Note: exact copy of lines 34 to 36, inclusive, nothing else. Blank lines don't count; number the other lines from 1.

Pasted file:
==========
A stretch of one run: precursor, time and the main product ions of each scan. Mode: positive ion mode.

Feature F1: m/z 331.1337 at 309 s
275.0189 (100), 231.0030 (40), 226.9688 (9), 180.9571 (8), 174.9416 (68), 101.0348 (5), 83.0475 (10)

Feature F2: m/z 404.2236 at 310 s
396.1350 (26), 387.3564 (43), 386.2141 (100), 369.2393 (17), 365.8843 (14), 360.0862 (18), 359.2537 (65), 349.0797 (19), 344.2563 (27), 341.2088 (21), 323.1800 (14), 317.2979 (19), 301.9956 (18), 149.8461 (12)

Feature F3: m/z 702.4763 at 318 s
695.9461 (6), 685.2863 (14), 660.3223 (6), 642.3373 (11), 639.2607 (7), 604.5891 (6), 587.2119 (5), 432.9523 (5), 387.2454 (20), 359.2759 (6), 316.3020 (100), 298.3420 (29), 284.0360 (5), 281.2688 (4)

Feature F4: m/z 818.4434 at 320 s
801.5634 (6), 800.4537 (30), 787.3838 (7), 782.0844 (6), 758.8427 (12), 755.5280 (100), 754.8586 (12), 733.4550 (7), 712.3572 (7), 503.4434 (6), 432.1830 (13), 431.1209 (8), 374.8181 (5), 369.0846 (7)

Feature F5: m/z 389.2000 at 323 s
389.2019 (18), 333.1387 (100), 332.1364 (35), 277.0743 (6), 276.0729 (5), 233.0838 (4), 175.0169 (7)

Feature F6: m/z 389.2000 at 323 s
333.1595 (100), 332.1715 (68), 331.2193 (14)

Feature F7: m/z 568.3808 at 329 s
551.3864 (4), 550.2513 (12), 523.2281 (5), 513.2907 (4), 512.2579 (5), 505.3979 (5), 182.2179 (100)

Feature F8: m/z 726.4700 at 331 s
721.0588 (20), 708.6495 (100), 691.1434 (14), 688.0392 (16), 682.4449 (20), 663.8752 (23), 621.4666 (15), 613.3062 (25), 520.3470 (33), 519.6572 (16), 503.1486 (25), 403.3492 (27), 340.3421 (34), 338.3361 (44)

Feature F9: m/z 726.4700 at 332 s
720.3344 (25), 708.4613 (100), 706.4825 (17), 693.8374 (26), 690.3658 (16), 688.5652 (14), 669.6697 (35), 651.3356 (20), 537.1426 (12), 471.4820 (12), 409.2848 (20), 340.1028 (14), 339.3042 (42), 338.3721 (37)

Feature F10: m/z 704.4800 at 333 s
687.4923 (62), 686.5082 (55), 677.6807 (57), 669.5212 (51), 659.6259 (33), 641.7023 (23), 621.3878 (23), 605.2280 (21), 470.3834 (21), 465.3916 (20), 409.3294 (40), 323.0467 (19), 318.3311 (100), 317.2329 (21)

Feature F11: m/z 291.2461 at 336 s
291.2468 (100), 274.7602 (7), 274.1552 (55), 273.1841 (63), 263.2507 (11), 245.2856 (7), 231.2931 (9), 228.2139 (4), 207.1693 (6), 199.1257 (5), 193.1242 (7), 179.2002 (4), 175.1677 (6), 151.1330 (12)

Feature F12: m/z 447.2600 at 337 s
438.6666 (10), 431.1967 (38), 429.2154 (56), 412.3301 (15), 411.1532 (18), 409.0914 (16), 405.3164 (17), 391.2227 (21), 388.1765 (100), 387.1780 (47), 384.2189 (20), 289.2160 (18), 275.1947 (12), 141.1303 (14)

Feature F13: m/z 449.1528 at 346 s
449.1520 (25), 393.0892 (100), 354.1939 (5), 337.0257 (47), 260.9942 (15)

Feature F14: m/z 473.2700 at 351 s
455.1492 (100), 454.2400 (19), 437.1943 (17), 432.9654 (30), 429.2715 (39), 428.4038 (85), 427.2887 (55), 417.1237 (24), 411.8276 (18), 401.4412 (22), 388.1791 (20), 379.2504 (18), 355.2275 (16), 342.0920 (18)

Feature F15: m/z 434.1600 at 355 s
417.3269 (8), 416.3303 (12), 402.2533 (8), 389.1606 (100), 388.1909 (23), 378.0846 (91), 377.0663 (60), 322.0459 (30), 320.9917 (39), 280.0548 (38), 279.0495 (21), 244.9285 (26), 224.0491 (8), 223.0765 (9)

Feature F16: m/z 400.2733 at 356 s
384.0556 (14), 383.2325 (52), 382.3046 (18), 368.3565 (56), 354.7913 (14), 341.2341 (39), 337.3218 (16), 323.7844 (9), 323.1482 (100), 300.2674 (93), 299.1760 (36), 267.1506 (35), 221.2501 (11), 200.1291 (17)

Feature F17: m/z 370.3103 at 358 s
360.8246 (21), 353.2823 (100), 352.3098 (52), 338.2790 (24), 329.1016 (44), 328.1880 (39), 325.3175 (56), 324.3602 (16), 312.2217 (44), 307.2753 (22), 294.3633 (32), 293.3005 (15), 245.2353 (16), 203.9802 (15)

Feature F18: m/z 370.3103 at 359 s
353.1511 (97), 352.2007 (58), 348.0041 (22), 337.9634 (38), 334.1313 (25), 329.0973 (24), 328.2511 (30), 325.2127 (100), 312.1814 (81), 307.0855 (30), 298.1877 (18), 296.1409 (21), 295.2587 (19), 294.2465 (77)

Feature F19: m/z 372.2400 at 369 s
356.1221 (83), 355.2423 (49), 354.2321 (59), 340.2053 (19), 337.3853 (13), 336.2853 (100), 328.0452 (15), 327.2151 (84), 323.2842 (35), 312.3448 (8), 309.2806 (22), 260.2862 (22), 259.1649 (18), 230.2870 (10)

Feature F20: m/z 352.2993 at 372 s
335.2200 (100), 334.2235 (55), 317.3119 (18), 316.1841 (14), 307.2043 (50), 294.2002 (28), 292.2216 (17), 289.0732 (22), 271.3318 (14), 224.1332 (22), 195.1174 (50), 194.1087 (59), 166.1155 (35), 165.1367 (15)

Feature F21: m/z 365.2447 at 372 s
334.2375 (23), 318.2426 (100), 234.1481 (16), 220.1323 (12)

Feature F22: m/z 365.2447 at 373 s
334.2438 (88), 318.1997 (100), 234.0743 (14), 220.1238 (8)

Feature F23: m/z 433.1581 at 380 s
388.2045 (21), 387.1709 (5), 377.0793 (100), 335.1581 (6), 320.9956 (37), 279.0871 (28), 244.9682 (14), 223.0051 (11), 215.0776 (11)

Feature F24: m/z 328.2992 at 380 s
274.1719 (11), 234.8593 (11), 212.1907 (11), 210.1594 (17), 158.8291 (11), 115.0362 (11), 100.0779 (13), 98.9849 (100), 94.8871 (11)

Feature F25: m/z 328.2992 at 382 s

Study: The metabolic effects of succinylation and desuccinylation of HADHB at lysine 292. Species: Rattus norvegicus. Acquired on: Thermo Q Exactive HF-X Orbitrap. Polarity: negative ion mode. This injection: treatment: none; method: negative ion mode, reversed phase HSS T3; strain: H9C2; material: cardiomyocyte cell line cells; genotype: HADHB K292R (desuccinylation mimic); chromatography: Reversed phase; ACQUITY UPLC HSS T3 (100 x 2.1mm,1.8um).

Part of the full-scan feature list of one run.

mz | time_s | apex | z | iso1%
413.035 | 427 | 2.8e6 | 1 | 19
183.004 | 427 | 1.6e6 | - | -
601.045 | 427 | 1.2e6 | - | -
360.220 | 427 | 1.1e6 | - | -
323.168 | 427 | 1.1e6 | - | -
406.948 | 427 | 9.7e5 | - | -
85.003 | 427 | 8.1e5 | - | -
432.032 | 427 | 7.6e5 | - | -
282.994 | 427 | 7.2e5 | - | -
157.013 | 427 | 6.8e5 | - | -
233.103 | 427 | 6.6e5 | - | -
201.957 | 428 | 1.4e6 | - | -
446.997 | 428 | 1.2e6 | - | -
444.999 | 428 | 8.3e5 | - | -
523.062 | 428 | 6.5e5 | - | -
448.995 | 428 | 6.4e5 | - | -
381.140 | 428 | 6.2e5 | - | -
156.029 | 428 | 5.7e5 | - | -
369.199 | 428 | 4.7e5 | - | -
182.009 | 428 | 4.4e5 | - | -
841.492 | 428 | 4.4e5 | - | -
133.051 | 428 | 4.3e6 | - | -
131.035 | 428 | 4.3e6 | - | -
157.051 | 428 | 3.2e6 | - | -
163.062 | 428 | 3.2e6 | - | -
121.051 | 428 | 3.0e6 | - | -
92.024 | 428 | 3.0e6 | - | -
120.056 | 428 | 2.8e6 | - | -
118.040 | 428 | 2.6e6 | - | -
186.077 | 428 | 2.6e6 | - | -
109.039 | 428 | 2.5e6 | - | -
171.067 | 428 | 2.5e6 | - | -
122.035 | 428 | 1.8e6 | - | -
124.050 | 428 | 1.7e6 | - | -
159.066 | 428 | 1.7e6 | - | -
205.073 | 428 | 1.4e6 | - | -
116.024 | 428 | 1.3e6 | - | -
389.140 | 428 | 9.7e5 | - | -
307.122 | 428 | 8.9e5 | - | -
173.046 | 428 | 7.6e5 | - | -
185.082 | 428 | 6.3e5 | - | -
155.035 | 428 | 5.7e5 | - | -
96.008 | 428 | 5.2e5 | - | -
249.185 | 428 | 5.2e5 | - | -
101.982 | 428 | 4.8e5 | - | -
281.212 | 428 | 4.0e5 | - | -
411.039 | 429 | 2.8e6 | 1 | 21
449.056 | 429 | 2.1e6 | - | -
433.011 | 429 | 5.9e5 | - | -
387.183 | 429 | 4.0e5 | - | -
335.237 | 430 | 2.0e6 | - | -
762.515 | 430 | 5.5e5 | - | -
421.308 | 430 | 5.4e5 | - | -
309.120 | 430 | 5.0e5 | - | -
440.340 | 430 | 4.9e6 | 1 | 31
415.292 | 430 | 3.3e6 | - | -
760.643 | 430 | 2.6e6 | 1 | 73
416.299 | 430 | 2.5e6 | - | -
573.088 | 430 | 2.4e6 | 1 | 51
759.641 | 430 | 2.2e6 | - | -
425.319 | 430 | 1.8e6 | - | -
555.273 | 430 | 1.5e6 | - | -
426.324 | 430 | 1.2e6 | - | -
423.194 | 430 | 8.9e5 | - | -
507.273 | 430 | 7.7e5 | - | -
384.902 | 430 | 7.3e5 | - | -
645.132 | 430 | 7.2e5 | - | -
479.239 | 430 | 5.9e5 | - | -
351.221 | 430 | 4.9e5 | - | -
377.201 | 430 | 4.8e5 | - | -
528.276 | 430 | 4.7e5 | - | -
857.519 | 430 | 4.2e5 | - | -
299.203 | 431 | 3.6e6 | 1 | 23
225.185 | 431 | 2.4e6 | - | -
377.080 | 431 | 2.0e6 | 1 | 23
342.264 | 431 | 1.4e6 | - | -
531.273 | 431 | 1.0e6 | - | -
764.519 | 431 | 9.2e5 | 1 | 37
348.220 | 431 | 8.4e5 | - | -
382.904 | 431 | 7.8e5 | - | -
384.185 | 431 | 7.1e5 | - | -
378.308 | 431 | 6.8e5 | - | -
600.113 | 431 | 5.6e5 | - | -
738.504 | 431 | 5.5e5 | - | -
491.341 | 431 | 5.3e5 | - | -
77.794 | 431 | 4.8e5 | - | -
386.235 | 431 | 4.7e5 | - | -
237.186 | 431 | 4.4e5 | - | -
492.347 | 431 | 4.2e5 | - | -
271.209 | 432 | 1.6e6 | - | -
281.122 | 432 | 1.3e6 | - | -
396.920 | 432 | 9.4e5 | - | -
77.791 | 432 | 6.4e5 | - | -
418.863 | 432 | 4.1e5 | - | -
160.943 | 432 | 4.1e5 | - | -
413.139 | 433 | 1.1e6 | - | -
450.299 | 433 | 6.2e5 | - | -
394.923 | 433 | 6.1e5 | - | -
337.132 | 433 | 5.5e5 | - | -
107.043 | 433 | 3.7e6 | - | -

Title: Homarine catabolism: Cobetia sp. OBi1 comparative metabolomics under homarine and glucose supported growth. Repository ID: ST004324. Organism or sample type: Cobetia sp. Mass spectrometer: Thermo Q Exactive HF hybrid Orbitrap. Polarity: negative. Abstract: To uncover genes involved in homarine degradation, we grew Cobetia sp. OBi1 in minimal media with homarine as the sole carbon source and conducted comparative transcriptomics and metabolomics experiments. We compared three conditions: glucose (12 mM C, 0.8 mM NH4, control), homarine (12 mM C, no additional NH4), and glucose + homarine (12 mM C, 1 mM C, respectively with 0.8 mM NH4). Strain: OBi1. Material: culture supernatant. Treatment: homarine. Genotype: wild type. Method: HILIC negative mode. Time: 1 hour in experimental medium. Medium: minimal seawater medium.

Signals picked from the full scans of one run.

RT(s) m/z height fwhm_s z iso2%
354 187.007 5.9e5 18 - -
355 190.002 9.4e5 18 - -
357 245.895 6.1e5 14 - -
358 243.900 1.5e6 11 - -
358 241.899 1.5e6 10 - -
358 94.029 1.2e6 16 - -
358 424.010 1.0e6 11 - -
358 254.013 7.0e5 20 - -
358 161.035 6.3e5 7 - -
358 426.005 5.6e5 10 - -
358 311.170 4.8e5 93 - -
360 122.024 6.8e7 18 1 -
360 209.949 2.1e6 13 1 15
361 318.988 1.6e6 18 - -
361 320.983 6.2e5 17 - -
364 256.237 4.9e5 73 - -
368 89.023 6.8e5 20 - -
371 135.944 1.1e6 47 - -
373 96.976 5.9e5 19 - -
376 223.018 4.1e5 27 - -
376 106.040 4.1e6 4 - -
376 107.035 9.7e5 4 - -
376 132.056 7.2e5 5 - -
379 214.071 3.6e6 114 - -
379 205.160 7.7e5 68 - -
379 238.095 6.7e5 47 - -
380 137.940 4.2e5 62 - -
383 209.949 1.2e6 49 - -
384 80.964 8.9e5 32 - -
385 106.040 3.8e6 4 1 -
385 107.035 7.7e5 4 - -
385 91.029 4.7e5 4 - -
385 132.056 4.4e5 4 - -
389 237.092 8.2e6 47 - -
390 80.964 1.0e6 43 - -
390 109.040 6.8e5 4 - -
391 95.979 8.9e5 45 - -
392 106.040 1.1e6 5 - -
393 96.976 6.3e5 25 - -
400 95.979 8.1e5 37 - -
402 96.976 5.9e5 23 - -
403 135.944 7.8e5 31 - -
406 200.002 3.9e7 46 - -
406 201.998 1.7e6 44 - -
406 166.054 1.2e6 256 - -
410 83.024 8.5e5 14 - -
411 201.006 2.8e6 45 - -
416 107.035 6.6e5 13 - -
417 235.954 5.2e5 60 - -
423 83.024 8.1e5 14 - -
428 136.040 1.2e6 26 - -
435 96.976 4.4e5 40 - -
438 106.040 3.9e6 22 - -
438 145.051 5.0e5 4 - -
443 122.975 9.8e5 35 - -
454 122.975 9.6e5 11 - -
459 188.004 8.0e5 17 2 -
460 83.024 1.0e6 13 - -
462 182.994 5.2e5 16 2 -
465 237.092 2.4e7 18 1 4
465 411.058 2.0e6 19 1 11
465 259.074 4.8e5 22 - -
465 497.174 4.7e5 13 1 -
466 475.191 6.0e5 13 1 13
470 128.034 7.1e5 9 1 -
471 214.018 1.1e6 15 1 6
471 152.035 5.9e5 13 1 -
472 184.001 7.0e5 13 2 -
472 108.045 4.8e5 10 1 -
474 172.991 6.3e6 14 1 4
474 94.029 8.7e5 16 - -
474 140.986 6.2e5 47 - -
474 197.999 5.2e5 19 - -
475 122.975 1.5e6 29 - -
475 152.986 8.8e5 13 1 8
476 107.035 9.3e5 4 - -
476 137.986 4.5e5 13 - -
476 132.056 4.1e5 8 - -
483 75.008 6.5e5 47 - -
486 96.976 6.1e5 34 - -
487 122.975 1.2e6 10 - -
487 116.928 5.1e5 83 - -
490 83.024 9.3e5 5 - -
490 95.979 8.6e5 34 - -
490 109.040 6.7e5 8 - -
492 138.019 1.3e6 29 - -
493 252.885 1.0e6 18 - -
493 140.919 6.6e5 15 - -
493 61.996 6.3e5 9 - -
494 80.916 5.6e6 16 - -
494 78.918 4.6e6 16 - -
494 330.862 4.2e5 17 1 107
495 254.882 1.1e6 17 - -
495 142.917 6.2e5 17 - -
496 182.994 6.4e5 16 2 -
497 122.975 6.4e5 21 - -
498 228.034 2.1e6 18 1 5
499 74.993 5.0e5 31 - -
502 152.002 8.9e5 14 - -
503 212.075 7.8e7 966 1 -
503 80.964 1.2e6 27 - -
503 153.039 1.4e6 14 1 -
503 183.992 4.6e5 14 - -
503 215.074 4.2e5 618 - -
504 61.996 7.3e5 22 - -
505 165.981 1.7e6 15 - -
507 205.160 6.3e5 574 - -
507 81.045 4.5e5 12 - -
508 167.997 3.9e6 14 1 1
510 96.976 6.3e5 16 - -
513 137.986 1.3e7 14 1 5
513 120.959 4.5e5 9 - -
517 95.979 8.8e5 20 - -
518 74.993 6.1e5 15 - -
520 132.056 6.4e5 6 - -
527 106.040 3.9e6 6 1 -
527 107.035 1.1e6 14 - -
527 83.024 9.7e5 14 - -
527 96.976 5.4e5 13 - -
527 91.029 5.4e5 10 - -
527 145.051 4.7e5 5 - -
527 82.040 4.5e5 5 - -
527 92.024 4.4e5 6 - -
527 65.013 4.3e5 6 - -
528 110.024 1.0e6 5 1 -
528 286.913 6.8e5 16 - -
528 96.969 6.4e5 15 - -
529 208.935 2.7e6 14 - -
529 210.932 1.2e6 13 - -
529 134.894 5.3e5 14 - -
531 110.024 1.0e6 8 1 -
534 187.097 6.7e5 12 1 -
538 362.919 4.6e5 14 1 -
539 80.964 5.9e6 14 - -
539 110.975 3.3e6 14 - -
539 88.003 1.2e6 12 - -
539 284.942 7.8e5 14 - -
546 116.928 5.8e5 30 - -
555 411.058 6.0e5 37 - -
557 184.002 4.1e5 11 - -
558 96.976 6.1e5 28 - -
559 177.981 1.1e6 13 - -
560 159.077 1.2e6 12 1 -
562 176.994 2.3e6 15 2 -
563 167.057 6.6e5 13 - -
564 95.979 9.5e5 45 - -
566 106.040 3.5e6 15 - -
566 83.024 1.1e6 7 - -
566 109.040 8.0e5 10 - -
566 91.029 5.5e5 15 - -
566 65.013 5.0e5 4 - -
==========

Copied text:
Feature F17: m/z 370.3103 at 358 s
360.8246 (21), 353.2823 (100), 352.3098 (52), 338.2790 (24), 329.1016 (44), 328.1880 (39), 325.3175 (56), 324.3602 (16), 312.2217 (44), 307.2753 (22), 294.3633 (32), 293.3005 (15), 245.2353 (16), 203.9802 (15)

Feature F18: m/z 370.3103 at 359 s